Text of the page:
# Playing with digits in JavaScript

I want to achieve this:

• digPow(89, 1) should return 1 since $8^1 + 9^2 = 89 = 89 * 1$
• digPow(92, 1) should return -1 since there is no $k$ such that $9^1 + 2^2$ equals $92 * k$
• digPow(695, 2) should return 2 since $6^2 + 9^3 + 5^4 = 1390 = 695 * 2$
• digPow(46288, 3) should return 51 since $4^3 + 6^4 + 2^5 + 8^6 + 8^7 = 2360688 = 46288 * 51$

I have implemented it like this:

function digPow(n, p){
var digits = n.toString().split('');
var result = 0;
for(var i=0; i<digits.length; i++){
result = result + Math.pow(digits[i], p);
p++;
}
var data = result/n;
if(result % n === 0){
return data;
}else{
return -1;
}
}


## Some benchmarks

I am guessing a function like this is written, apart from an exercise, to search for power numbers. Thus execution time is important.

String manipulation and type conversion is not something that javascript likes to do, so running the two given answers in a profiler I measured the time to run the following loop.

var i;
for (i = 0; i < 1000; i += 1) {
digPow(Math.floor(Math.random() * 10000000),i%10);
}


I ran the tests for many minutes the results were

ashraf aaref's function ran twice as fast as Oleander's on Firefox, running on an old Win10 32Bit laptop. The times; 2ms and 4ms respectively for the above loop. Which equates to 500,000 and 250,000 calls to the function digPow (plus overhead of loop and call) per sec,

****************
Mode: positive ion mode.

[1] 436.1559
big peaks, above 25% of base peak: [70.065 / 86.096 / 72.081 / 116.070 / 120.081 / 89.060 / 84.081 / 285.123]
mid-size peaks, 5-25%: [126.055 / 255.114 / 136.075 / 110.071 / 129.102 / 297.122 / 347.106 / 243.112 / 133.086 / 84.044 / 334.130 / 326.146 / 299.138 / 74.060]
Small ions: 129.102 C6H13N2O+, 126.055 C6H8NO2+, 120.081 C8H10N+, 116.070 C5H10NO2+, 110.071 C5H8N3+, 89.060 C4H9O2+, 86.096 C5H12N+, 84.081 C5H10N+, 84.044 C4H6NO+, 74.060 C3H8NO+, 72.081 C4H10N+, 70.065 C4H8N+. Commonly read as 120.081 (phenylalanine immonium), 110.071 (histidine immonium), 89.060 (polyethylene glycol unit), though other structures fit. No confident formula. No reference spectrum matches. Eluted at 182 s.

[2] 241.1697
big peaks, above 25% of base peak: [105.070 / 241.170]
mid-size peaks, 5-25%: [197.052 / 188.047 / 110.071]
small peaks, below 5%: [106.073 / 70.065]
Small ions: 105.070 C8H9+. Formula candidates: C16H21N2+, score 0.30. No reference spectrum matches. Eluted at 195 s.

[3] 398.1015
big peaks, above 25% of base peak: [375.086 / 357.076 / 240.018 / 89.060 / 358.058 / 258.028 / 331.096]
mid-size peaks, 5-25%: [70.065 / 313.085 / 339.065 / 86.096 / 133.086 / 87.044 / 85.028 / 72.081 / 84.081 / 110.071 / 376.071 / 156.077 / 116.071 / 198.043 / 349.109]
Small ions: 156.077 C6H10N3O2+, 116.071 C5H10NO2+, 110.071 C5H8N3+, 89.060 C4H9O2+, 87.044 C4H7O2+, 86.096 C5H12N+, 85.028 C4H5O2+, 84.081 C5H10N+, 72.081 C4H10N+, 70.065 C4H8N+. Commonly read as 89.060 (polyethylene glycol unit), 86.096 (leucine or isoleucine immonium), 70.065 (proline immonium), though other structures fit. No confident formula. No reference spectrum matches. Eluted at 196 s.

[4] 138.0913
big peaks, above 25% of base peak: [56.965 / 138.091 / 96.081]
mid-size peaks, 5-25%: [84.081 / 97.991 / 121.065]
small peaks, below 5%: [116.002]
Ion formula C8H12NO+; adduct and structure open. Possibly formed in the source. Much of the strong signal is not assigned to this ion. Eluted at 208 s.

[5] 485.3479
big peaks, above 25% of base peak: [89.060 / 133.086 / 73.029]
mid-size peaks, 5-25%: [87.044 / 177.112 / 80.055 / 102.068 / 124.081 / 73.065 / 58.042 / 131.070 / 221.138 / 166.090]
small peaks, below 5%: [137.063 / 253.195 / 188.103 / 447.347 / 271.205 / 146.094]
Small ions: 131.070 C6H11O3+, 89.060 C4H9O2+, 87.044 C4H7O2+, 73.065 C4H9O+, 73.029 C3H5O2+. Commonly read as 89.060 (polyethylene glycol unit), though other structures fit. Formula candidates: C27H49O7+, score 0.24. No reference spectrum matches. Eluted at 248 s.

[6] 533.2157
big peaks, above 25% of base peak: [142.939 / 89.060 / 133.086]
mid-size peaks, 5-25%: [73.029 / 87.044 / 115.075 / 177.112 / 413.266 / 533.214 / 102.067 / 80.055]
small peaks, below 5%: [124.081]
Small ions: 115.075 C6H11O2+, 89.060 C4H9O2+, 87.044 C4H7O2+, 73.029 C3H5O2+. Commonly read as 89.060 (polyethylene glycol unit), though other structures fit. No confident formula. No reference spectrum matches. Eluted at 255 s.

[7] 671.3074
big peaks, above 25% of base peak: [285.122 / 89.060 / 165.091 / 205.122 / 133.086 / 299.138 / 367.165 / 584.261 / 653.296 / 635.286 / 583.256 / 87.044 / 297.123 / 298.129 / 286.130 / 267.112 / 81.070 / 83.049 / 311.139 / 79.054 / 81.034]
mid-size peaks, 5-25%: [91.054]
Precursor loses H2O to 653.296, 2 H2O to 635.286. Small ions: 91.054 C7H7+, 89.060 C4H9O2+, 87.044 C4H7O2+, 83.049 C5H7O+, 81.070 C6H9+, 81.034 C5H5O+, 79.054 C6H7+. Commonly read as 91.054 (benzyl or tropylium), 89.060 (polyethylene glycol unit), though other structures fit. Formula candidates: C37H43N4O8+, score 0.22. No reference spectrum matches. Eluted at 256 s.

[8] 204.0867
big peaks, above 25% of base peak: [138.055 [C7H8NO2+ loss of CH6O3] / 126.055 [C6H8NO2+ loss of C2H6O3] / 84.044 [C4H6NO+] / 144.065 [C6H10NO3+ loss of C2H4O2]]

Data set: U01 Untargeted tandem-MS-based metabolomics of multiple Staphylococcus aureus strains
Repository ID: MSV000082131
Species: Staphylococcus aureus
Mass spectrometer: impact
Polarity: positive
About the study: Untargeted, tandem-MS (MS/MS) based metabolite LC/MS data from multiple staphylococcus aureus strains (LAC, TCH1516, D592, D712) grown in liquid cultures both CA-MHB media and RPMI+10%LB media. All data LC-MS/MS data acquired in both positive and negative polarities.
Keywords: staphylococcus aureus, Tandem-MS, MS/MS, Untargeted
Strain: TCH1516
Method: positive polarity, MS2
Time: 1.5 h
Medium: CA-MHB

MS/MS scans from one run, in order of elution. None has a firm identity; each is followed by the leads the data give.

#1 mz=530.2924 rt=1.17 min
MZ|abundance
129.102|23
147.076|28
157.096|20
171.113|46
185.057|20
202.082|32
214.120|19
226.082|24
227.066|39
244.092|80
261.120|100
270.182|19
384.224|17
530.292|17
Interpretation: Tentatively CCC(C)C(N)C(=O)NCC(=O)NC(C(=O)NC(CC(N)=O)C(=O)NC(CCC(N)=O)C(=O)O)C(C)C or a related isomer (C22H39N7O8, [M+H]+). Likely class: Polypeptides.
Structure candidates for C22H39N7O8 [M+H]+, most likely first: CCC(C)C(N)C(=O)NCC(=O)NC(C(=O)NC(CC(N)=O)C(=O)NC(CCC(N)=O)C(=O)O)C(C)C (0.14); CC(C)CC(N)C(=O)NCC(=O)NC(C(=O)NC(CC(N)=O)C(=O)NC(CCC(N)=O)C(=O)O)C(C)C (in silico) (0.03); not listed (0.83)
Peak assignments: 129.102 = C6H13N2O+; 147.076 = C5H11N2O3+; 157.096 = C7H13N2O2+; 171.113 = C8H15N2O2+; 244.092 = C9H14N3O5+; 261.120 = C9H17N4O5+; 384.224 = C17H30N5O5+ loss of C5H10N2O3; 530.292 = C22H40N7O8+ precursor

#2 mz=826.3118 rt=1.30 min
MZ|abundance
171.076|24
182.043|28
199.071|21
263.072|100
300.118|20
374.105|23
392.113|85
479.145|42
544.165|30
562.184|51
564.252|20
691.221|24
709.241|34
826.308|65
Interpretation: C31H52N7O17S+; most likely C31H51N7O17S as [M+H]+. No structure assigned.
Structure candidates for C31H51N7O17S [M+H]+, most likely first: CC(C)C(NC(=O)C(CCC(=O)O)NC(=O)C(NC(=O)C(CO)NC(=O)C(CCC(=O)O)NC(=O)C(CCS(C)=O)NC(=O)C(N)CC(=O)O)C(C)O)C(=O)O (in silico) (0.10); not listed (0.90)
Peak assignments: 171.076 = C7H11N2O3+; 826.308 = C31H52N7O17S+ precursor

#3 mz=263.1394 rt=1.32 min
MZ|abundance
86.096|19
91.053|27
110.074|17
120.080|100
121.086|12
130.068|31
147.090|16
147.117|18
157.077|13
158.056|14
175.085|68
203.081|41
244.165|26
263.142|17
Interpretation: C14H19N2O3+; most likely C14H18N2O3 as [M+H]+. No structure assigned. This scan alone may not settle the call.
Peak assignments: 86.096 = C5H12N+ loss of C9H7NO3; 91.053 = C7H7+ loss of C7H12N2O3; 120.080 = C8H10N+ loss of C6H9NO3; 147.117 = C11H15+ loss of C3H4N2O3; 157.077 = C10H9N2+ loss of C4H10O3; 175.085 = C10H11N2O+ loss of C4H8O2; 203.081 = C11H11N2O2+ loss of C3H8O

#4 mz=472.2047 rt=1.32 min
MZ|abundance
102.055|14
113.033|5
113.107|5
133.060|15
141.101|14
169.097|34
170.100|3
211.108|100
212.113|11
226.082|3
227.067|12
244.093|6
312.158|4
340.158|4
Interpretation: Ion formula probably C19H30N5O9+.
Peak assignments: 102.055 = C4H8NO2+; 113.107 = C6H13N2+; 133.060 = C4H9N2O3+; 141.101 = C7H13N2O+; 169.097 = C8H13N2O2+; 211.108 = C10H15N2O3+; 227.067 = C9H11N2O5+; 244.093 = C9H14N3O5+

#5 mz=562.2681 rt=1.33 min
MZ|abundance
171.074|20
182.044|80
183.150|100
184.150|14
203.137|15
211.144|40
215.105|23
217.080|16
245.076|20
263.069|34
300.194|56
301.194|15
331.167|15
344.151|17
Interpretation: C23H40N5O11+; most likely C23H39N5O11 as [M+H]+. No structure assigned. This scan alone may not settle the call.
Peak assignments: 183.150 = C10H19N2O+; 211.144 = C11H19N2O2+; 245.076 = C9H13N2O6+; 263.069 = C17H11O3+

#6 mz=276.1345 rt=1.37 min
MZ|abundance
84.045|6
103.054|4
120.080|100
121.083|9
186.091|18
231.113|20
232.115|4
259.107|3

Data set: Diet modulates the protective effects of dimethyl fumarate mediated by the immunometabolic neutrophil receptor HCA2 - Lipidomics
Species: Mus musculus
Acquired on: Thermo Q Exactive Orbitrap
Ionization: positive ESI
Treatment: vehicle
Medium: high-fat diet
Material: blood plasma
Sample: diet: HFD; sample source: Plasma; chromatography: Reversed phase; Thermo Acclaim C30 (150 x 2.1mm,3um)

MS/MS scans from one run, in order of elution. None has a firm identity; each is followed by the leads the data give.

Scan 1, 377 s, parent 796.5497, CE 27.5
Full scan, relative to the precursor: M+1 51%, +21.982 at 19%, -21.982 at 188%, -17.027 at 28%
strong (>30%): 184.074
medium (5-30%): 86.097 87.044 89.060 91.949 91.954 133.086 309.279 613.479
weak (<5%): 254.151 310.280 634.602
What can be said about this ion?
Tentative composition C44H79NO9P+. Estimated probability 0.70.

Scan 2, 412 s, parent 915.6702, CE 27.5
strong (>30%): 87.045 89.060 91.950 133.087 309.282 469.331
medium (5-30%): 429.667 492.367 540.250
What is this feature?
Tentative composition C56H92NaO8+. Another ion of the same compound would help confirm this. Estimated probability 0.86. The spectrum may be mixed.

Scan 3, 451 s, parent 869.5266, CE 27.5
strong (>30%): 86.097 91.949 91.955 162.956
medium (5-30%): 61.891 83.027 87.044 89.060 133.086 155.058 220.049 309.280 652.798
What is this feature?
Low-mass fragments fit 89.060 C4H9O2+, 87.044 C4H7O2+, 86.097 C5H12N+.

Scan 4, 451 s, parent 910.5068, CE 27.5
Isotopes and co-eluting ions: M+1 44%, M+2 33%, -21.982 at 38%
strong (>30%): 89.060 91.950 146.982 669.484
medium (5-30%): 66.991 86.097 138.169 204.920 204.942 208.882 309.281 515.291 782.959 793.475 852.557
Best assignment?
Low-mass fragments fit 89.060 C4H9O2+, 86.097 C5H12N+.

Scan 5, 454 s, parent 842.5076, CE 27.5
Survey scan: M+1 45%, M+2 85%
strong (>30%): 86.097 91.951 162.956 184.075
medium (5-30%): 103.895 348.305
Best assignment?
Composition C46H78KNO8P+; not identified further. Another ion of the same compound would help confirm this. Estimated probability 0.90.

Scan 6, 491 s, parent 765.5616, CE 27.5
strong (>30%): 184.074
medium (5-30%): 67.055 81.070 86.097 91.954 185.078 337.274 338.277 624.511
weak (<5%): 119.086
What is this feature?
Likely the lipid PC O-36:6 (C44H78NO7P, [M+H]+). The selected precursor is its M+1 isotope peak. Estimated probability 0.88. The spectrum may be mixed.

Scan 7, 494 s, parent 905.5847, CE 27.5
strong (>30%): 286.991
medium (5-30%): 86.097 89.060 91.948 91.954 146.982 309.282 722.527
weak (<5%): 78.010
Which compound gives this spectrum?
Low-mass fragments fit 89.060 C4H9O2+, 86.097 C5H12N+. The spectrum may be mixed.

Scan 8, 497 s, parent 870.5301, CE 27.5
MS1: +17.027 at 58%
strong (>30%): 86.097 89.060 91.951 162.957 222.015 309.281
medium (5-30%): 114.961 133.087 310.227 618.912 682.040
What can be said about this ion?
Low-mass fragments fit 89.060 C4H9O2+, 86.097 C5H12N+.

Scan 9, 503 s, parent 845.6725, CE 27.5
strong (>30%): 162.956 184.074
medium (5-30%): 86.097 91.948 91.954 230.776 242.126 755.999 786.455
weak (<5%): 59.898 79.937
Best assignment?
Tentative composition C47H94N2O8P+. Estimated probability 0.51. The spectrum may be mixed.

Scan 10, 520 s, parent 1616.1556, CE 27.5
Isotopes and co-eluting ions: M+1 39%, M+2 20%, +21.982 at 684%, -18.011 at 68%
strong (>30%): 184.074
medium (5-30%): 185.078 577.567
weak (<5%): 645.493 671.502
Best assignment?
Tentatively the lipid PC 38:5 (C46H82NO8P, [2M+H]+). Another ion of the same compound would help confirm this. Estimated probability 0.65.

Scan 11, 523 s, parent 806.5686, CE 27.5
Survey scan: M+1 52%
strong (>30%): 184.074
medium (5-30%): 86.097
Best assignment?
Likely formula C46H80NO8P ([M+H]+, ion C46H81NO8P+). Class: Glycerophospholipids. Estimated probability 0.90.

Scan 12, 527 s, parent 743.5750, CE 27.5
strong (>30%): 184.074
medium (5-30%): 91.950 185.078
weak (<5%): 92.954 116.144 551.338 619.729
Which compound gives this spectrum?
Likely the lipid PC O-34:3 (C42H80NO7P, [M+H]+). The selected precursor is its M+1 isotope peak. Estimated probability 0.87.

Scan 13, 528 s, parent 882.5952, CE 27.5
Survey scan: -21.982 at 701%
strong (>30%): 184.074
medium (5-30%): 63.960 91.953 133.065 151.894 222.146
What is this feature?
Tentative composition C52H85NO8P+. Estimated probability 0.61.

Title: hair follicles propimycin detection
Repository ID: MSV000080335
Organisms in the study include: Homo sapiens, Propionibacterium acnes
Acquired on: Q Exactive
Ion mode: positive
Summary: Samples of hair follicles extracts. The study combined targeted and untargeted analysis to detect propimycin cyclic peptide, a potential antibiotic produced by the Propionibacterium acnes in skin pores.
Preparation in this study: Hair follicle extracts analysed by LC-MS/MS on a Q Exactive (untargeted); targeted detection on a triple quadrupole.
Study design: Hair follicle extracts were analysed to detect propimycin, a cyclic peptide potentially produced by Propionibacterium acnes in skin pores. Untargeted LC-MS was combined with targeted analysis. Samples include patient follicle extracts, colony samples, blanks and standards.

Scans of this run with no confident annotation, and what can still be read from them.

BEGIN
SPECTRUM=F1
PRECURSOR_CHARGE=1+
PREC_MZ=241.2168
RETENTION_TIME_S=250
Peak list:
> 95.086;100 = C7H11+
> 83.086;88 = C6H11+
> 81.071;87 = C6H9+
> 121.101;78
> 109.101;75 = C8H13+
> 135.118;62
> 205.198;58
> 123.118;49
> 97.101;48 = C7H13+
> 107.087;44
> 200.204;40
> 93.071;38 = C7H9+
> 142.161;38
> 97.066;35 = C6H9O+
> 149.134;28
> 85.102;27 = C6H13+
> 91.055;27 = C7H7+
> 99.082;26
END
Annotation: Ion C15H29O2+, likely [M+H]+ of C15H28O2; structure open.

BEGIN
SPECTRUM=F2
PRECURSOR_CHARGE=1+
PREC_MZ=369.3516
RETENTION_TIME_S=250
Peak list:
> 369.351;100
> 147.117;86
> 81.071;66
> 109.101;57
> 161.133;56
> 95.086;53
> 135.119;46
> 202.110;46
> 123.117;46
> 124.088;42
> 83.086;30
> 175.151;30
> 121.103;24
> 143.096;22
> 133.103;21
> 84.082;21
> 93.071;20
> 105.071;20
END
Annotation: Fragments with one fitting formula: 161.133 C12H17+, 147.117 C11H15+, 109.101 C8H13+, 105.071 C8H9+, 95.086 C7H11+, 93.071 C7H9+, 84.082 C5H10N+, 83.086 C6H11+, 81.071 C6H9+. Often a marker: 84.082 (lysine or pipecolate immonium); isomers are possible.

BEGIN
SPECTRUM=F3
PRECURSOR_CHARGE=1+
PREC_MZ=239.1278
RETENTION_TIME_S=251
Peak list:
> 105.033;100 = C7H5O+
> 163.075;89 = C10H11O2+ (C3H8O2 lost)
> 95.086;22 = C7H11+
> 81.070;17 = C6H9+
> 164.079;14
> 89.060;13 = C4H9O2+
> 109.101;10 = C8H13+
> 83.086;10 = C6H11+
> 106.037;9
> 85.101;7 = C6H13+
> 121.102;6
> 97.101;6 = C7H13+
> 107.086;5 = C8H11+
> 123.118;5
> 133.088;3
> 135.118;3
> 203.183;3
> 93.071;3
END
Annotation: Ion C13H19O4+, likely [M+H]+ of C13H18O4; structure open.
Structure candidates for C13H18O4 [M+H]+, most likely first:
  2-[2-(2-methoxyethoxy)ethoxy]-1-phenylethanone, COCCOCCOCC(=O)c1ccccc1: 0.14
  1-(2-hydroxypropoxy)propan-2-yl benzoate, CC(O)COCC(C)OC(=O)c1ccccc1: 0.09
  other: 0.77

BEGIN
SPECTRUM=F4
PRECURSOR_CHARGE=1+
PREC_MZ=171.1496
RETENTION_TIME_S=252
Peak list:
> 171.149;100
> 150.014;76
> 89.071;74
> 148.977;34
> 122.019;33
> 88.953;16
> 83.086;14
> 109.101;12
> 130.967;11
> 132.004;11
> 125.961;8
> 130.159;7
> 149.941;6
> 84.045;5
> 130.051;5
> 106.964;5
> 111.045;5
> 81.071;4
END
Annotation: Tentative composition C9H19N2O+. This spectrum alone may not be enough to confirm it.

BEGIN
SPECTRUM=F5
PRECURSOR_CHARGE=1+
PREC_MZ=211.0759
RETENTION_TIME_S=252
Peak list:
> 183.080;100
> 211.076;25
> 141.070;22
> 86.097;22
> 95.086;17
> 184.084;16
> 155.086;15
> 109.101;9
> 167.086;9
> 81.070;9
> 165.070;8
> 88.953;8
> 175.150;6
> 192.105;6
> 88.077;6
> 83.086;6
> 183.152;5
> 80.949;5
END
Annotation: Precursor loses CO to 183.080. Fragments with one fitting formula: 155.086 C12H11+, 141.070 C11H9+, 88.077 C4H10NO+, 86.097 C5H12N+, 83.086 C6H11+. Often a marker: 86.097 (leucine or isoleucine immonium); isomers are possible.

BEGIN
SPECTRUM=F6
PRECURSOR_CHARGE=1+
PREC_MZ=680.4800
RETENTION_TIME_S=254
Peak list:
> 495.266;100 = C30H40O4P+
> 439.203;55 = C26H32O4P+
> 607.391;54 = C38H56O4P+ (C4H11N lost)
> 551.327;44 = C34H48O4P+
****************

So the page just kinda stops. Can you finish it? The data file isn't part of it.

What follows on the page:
The array method reduce is the bottleneck in the slowest version. For performance always avoid any of the array iteration functions as each interaction involves a function call that needs to save the current context.

Type conversion is the bottleneck in the second function.

Avoiding both bottlenecks

But there is a much faster method that avoids the type conversion

 function digPowC(n, p){
var digits, result, i, num;
digits = Math.floor(Math.log10(n)) + p;  // get the number of digits
result = 0;
num = n;                                 // running least significant digit
while(digits >= p){                      // Stop at p
result += Math.pow((num % 10),digits--);  // pow least significant digit
num = Math.floor(num / 10);
}
if(result % n === 0){  // vet result
return result / n;
}
return -1;
}


Which is twice as fast again at 1ms or 1,000,000 calls per second.

Which is the best, that could be debated forever as all three work except for one problem that is often forgotten when manipulating numbers.

digPow(1e100,1) is not dealt with. The two string methods fail as they try to evaluate the "e" and the pure number version fails trying to maintain the least significant digit that is way outside the 64bit Double's precision. But then we assume that arguments are vetted.

Results of a benchmark

Not runnable just hidden to avoid clutter.

// Each function is duplicated and randomly called the mean is the mean of all 4 tests
/* Raw output from tester

Test : 'Oleander'
4.155microsec 3155 samples
4.161microsec 3057 samples
4.169microsec 3128 samples
4.124microsec 3142 samples